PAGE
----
Take the 2-minute tour ×
Mathematics Stack Exchange is a question and answer site for people studying math at any level and professionals in related fields. It's 100% free, no registration required.

Tossing a fair coin $2n$ times. After the $i$-th toss, the number of heads is $H_{i}$ and the number of tails is $T_{i}$. Is this a mere coincidence that the probability of $H_{2k}=T_{2k}$ equals to the probability that $H_{2i}\ne T_{2i}$ for all $i\le k$? How do I understand this more easily? Is there a way to devise a one-to-one correspondence of any case that $H_{2k}=T_{2k}$ to a case that $H_{2i}\ne T_{2i}(i\le k)$?

share|improve this question
    
There seems to be something missing. $\Pr(T_4 = H_4) = \frac{3}{8}$ while $\Pr(T_2 \neq H_2) = \frac{1}{2}$. The equality you claim doesn't seem to hold. –  EuYu Oct 27 '12 at 6:42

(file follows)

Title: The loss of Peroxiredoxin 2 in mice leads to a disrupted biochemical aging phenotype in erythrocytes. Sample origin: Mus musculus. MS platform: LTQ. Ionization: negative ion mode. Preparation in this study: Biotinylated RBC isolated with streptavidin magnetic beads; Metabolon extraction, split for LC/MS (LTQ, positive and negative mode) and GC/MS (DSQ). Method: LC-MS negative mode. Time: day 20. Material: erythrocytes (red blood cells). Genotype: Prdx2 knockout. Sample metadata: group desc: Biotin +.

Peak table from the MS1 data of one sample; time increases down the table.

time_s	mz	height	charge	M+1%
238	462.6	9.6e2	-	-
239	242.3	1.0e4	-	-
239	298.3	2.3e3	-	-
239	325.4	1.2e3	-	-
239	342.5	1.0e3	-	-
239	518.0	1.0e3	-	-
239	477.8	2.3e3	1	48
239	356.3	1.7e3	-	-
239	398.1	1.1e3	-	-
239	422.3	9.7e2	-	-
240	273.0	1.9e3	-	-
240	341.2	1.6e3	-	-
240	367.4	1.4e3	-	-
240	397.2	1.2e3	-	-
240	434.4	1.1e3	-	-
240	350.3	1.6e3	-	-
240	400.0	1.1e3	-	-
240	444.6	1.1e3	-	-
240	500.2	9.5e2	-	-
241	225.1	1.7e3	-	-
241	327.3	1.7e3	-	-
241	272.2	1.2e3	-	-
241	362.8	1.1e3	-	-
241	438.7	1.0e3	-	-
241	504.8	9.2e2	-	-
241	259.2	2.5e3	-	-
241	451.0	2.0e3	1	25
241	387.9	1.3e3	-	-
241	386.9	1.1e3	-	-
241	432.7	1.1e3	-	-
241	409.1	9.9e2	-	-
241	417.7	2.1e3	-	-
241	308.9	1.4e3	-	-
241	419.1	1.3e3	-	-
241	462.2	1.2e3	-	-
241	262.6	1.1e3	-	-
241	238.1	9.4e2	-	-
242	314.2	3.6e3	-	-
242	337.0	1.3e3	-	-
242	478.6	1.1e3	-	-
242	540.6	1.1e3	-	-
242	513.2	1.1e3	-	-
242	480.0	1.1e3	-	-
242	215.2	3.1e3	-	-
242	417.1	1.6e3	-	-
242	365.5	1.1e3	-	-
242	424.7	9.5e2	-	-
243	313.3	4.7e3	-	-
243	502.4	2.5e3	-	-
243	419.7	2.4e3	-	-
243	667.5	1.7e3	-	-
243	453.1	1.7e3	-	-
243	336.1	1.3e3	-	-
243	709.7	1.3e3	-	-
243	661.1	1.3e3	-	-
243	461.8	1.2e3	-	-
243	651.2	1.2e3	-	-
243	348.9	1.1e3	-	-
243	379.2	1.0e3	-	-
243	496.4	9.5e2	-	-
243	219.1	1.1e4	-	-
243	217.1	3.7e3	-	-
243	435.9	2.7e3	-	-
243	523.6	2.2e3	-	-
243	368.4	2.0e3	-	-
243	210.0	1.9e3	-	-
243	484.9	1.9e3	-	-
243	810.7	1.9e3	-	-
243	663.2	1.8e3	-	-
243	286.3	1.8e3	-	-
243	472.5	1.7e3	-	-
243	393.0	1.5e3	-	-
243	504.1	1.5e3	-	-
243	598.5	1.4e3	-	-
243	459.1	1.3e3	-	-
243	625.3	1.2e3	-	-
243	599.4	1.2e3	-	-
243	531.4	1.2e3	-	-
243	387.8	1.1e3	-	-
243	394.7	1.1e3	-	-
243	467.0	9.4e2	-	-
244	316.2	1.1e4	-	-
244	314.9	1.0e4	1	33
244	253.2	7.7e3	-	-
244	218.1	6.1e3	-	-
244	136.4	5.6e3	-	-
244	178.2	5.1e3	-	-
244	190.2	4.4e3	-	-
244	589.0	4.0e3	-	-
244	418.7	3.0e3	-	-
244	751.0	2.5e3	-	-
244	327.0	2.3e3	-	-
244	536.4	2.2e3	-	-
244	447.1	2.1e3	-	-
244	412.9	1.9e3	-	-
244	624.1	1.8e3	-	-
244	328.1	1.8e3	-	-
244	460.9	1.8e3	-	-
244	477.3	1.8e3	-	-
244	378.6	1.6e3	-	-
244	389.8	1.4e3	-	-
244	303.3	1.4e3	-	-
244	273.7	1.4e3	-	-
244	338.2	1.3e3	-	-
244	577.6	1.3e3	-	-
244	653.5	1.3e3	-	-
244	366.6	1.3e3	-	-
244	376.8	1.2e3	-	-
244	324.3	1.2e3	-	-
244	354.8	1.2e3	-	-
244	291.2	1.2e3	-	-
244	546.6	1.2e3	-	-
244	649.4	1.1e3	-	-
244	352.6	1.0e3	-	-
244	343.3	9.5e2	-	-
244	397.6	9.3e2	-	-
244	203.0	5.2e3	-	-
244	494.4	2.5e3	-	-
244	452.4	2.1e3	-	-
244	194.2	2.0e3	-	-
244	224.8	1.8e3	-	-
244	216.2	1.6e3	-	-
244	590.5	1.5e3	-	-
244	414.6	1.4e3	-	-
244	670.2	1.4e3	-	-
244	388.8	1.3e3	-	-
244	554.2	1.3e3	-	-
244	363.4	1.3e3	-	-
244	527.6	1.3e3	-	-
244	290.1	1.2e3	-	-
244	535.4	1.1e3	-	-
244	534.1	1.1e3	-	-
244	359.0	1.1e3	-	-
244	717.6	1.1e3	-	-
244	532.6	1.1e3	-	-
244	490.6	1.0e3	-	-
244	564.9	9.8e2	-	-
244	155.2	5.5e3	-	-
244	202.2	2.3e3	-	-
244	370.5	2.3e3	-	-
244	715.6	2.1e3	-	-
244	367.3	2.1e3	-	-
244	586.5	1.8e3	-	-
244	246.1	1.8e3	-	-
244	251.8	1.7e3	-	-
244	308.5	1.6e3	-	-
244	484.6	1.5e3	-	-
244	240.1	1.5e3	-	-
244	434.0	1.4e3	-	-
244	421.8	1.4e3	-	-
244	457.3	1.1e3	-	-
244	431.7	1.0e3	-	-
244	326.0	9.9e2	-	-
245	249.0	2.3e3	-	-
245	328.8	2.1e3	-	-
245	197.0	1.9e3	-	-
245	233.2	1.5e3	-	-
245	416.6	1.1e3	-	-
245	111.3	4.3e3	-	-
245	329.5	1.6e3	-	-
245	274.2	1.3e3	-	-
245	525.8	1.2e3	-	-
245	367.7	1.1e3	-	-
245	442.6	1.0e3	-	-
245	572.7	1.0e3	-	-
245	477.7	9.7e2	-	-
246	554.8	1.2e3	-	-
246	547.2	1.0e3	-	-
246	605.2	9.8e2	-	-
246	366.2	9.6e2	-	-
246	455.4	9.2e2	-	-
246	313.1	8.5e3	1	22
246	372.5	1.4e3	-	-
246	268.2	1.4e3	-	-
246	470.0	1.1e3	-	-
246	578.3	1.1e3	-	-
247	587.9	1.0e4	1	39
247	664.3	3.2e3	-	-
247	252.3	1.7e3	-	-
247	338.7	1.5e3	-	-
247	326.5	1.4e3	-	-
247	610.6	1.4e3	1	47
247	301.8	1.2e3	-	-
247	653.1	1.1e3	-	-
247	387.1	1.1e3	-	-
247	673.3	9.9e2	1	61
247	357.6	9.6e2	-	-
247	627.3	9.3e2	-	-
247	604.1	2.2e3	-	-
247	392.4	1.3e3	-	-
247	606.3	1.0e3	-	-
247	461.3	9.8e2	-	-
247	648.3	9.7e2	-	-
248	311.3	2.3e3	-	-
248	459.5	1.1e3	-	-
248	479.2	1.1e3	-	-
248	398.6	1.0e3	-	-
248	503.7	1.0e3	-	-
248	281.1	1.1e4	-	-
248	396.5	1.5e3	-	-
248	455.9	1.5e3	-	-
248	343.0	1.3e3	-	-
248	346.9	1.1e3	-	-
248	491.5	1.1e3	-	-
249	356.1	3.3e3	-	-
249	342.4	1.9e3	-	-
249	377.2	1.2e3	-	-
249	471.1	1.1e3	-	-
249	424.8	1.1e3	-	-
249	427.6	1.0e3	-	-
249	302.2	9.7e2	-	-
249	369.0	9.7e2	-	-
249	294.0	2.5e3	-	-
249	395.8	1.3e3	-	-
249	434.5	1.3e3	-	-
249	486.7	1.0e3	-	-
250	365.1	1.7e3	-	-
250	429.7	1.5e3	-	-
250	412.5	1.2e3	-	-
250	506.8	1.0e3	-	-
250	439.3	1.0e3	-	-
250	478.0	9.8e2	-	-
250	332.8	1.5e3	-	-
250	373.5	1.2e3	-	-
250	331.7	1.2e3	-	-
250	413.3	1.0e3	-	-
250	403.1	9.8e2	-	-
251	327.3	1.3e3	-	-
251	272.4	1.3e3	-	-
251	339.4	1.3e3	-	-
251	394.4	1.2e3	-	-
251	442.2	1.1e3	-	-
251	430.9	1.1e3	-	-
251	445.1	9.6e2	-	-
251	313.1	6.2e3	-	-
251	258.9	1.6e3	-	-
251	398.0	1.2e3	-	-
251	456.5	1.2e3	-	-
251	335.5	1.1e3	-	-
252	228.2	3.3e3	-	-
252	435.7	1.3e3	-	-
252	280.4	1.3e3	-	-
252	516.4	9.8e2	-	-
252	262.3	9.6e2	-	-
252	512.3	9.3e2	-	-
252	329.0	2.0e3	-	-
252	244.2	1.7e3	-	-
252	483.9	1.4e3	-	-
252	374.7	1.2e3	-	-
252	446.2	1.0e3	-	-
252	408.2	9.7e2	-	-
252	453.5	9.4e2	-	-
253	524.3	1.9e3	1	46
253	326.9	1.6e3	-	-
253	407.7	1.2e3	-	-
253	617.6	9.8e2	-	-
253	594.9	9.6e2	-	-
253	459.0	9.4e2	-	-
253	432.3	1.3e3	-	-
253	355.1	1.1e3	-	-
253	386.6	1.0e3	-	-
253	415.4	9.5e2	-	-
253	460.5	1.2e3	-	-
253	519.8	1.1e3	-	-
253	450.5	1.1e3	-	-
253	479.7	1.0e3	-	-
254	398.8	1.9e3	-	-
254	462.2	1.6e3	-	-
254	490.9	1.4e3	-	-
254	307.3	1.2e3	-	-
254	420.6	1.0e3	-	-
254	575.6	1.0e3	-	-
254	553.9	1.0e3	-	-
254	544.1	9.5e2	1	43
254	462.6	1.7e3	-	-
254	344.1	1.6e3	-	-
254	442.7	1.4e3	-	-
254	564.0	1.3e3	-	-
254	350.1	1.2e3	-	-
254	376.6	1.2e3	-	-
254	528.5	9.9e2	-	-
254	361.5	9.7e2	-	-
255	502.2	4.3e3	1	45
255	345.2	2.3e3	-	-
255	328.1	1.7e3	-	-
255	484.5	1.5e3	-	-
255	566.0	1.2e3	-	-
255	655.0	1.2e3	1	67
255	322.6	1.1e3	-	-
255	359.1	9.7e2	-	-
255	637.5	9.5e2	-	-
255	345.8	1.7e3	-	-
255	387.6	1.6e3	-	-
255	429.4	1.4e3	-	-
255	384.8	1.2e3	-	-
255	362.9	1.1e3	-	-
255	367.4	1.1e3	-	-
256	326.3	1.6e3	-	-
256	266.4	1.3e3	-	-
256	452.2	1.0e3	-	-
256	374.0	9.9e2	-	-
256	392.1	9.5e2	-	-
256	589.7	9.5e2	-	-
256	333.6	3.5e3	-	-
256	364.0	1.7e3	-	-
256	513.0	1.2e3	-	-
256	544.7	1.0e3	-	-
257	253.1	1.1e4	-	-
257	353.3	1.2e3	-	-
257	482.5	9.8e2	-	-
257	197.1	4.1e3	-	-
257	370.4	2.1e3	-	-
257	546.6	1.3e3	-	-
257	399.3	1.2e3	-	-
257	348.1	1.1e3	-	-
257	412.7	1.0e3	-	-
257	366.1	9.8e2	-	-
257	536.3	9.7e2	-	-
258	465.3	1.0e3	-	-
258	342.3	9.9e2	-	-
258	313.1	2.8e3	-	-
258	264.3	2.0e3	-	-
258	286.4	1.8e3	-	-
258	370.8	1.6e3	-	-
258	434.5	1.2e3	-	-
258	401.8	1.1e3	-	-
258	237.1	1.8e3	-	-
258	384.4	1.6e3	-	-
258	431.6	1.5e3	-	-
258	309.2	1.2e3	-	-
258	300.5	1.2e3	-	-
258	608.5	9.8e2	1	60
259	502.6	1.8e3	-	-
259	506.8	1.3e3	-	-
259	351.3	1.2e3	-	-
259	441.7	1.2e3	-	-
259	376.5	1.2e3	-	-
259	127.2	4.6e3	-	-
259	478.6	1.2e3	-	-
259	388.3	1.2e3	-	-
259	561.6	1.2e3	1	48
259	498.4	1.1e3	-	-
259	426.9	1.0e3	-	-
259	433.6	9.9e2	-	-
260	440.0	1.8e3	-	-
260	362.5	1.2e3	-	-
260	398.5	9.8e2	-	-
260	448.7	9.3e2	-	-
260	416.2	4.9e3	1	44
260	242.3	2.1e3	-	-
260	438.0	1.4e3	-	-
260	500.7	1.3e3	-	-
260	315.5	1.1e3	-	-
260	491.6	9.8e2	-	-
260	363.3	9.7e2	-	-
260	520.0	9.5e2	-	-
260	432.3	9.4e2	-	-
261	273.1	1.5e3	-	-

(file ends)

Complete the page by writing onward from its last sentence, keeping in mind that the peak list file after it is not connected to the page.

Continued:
@EuYu: Note that the second event is "$H_{2i}\ne T_{2i}$ for all $i\le k$". –  Voldemort Oct 27 '12 at 6:43
    
@Voldemort: A proper intuitive explanation requires pictures. The general idea is called a Reflection Principle for random walks. First used I think for the ballot problem. One takes a path to $(k,k)$ and reflects the bits that go above the diagonal. Sorry not to have a standard reference. –  André Nicolas Oct 27 '12 at 6:59
2  
@André: The Wikipedia article on Bertrand's ballot theorem says "A variation of his method is popularly known as André's reflection method, although André did not use any reflections." Apparently you do! :-) –  joriki Oct 27 '12 at 7:54
add comment

1 Answer 1

There are combinatorial proofs, but they’re a bit involved and not so enlightening as some. You’ll find some references in this answer and the following comments. My answer here includes what is essentially an expansion and clarification of the one in Phira’s Sved reference.

share|improve this answer
add comment

Your Answer

 
discard

By posting your answer, you agree to the privacy policy and terms of service.

Not the answer you're looking for? Browse other questions tagged or ask your own question.